19 Top-Rated English Towns

19 Top-Rated English Towns

It’s not easy picking England’s greatest tiny towns. This lush countryside is bursting with charming settlements that tourists can’t pick between.

These charming tiny towns’ breathtaking settings have inspired innumerable paintings, poetry, and books, as well as filled many a phone’s photo storage.

From mediaeval seaside villages to Cotswold charm towns, England knows how to do quaint. Beautifully twisted houses, thatched roof dwellings, gurgling brooks, and gardens fashioned by fairies abound. No surprise England is a popular tourist destination.

Our list of England’s top tiny towns stretches from coast to coast. Your traveler’s appetite will be whetted by each gorgeous town. Maybe you’ll even see a fairy.

Discover England’s most charming tiny towns with our list.

1. Castle Combe

Visiting Castle Combe is like stepping back in time or into a book.

No one can deny it is “England’s finest town.” Castle Combe, with its honey-colored Cotswold stone homes and tiny flower-lined lanes, is one of the loveliest settlements in the Cotswolds.

This mediaeval town is full of beauty. A beautiful snapshot of the town’s antique water pump, stone market cross, or St. Andrew’s Church is never in short supply. The faceless mediaeval Castle Combe Clock is featured in the chapel.

Expect no big box stores, billboards, or tourist traps here. This absence of overt commercialism is part of what makes this one of England’s best little towns.

Visit the makeshift markets put up outside people’s houses for fresh fruits, vegetables, herbs, and baked items. Also, eat at one of the town’s eateries. The White Hart has been serving classic English meals since the 14th century. On a lovely day, eat outside at a picnic table.

Castle Combe’s sole flaw? Nothing to fear. This hidden gem has become a tourist hotspot due to its frequent use in movies and TV series (such as Steven Spielberg’s War Horse). If you want a calmer experience, come early or off-season.

2. Painswick (Gloucs

Ever wished to live in a story? Painswick. Even cynics will be amazed by the St. Mary’s churchyard. There are 99 magnificent yew trees on the grounds (tradition has it the 100th won’t grow). “Queen of the Cotswolds” for a reason.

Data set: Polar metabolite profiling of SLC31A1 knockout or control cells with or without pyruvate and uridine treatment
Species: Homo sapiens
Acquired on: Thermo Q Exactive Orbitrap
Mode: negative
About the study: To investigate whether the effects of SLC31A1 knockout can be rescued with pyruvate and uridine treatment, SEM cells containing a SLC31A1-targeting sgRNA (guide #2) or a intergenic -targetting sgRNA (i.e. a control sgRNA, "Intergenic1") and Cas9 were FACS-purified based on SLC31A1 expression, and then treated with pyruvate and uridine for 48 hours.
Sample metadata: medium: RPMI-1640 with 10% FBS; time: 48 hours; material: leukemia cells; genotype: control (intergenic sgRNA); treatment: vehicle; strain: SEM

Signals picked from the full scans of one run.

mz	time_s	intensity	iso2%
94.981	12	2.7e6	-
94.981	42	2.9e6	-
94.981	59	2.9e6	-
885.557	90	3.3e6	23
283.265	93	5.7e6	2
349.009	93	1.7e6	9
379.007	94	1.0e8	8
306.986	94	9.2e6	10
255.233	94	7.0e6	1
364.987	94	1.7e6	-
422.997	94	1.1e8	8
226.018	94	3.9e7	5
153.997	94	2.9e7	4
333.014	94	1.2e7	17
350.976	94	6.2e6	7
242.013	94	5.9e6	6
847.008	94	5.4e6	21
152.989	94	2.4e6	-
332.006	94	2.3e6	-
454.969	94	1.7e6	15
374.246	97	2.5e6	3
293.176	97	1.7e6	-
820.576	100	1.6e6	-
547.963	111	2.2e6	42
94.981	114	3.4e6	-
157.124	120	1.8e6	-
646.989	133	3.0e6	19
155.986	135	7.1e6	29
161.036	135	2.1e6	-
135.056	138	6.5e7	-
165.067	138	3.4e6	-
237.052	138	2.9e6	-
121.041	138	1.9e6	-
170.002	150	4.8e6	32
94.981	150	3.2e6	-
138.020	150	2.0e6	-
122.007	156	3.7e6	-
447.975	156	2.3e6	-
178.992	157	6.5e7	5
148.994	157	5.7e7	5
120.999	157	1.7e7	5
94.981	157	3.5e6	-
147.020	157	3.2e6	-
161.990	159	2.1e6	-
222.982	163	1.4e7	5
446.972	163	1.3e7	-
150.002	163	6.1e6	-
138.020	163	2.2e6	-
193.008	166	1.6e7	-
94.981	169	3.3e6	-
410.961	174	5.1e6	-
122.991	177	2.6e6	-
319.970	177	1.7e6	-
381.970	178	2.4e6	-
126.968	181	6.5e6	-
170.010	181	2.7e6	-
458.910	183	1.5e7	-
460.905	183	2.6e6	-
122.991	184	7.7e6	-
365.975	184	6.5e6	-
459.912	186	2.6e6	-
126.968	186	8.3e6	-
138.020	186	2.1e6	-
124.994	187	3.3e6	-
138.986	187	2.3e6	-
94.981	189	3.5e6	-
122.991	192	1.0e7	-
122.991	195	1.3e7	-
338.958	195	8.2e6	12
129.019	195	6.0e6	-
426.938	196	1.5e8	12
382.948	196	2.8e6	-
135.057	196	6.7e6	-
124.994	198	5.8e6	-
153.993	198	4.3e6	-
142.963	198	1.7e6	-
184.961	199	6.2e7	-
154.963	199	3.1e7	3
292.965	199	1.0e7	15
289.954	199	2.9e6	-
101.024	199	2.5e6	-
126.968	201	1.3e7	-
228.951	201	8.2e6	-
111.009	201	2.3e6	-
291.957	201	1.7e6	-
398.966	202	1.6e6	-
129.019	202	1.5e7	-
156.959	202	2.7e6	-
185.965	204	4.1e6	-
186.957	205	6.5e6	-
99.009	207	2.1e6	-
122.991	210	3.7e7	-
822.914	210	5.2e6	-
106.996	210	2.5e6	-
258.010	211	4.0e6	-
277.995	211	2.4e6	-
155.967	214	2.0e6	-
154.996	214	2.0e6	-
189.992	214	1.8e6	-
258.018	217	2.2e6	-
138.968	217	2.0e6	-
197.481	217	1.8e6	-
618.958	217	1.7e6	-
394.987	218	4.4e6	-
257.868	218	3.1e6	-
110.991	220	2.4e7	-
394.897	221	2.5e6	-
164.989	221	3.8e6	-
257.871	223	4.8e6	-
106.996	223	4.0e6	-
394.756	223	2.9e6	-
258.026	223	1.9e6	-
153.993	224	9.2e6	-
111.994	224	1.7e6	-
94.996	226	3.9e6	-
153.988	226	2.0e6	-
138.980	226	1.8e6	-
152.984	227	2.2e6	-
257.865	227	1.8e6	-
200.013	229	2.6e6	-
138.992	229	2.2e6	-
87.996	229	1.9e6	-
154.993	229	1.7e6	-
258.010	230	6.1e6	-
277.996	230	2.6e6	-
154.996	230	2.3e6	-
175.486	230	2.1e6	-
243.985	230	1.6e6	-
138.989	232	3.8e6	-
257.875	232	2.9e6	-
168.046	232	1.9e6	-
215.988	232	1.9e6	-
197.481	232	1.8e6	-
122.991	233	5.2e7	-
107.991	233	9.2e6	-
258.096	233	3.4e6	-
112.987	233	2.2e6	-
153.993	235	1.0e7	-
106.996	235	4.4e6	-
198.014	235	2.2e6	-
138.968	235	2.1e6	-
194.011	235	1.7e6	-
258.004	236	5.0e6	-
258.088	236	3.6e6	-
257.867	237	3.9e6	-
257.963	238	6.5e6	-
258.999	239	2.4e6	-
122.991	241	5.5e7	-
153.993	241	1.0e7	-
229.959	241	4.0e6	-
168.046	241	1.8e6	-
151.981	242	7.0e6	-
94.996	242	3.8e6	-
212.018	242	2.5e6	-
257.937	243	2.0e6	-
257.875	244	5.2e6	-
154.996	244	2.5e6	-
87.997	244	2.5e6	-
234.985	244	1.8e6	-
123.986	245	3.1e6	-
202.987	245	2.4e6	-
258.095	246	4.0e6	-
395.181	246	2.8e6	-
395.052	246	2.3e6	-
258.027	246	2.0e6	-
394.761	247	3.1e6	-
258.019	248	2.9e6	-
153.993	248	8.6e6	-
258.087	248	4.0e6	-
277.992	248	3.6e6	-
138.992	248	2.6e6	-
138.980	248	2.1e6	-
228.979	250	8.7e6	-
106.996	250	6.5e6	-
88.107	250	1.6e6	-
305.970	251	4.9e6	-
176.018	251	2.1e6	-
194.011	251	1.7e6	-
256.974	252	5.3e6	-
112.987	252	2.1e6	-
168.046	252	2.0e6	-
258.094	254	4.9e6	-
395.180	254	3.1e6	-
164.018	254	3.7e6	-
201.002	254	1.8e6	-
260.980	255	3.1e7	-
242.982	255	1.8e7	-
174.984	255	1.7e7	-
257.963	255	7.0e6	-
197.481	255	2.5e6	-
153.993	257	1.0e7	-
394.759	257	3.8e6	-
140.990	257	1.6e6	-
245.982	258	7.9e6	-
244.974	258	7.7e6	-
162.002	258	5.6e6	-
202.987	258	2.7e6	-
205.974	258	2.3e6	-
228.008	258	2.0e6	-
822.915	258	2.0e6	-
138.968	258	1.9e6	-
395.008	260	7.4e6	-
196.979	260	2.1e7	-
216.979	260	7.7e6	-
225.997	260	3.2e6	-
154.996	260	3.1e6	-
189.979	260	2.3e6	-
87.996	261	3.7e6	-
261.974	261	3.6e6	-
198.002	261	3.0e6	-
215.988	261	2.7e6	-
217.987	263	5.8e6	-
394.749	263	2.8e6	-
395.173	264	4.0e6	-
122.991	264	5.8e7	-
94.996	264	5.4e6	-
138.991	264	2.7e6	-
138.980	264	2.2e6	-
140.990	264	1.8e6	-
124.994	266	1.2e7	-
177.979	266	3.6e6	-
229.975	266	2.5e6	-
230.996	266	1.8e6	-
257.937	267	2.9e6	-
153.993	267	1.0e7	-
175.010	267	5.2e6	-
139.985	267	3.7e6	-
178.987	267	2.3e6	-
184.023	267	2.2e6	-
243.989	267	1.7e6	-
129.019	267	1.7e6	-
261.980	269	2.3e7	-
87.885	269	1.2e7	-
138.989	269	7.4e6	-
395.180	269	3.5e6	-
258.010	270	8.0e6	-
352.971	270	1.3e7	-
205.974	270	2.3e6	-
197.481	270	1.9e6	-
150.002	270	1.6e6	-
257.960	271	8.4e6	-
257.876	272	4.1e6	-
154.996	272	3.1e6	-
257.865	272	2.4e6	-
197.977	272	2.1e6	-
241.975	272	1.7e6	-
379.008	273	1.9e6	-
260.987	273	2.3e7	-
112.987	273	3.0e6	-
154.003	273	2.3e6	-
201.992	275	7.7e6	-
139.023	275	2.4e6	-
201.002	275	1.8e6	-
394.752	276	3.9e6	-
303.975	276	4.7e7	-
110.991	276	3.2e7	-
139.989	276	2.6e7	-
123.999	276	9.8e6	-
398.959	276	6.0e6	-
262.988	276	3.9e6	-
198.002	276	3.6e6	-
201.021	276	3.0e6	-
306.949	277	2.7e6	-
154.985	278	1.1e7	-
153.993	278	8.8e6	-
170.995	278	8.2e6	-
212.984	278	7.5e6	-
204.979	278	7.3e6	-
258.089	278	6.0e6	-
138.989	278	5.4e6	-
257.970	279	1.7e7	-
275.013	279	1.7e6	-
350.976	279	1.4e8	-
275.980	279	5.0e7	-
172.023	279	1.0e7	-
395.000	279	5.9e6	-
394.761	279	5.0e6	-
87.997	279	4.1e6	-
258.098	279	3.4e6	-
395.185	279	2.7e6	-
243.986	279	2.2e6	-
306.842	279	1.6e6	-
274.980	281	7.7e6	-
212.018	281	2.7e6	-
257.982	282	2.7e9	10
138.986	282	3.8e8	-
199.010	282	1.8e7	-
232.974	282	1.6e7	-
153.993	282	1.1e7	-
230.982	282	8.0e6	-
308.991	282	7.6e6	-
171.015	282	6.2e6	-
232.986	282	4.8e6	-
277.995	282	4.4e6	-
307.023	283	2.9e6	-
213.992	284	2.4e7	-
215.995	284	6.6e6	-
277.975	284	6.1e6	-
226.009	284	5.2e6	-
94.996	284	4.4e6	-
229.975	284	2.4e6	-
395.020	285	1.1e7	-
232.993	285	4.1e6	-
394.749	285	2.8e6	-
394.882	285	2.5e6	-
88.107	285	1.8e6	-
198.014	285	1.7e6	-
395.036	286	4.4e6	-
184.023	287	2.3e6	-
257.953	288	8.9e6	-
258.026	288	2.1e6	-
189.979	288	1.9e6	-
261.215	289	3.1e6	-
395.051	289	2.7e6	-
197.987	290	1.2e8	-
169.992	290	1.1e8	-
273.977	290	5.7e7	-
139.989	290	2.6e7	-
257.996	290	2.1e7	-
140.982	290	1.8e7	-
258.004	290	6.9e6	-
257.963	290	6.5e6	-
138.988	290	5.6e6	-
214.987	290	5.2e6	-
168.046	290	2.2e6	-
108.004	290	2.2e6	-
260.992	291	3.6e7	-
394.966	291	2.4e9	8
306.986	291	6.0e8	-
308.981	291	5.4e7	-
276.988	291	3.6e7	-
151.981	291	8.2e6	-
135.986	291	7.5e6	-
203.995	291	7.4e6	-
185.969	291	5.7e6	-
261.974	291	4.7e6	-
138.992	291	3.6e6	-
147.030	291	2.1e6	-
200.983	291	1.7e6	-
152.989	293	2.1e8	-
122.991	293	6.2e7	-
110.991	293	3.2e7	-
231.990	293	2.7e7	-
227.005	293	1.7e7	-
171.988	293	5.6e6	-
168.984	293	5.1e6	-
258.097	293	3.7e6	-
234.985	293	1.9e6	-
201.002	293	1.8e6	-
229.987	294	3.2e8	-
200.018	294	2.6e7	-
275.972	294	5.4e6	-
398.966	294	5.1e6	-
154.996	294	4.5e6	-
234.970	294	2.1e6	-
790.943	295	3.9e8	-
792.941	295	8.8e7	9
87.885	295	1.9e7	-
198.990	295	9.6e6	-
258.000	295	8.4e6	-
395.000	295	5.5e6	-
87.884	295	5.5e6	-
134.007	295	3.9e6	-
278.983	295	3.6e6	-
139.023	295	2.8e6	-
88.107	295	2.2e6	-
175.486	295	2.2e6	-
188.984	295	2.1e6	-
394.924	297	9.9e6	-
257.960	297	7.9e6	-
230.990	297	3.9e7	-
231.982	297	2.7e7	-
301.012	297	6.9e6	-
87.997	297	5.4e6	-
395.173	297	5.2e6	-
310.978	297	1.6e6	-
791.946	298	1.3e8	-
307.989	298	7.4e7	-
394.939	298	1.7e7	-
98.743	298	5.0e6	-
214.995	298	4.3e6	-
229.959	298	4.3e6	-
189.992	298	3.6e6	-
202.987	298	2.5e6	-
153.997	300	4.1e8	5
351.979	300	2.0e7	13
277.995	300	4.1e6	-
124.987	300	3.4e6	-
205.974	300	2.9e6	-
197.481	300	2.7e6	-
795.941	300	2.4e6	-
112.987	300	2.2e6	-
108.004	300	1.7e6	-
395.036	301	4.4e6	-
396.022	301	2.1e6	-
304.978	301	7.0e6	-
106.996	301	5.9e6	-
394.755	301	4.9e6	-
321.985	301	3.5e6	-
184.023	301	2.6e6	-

Search the church tower for traces of the Civil War. The tombs date from the 1700s. Stay for the service; the villagers are kind and inviting, with wonderful stories (and perhaps tea and cakes) to tell.

Then get lost in the narrow streets surrounded with traditional English houses. Houses here, like Castle Combe, are Cotswold stone. Donkey doors on Bisley Street are relics of Painswick’s past as a wool town.

Aside from the lovely gardens, Rococo Gardens offers spectacular views of the countryside. It’s just outside of town, but more than worthy of a visit.

Bonus: If you’re prepared for a lengthy trek, Painswick is on the Costwold Way trail. Running from Chipping Camden to Bath, this famed walk covers 100 miles in length.

3. Rye, East Sussex

It’s impossible to get bored of wandering through cobblestone streets, especially when they’re dotted by wonderfully crooked buildings. An hour and a half west of the key tourist sites in Brighton, Rye is both calm and scenic.

This fortified hilltop village gives amazing landscape and river views to everyone who visit. It’s easy to understand why this lovely community topped our list of the greatest little towns in England.

Start your sightseeing trip on Mermaid Street, making care to take in the 15th-century timber-framed homes. Make a game out of finding the one with the most distinctive name-like “The House with Two Front Doors.”

Wander through one of many secret corridors before making your way to Simon the Pieman for the most exquisite scone (with cream and jam, of course) (with cream and jam, of course).

The Mermaid Inn is the street’s most renowned historic structure, and one of the oldest inns in England, not to mention one of the greatest hotels in Rye.

 Dating back 600 years, this unusual site was restored in 1420 and has a charming restaurant. Don’t worry, it’s also home to contemporary facilities.

Next, you’ll want to take in the stores. Peppered with a few chain businesses, Rye is best renowned for its vintage and eccentric shops selling anything from books to antiques.

Tip: The finest position to appreciate the view is St. Mary’s church tower. From here, you can properly appreciate the terra-cotta roofs of the buildings below.

4. Windsor, Berkshire

While it garnered increased prominence as the royal wedding location for Prince Harry and Meghan Markle (and as the setting for their first photo with newborn Archie), Windsor has been a popular tourist destination for generations.

 The major reason people come to this best little town in England? Windsor Castle. The biggest inhabited castle in the world, this also serves as a weekend and vacation house for the Queen.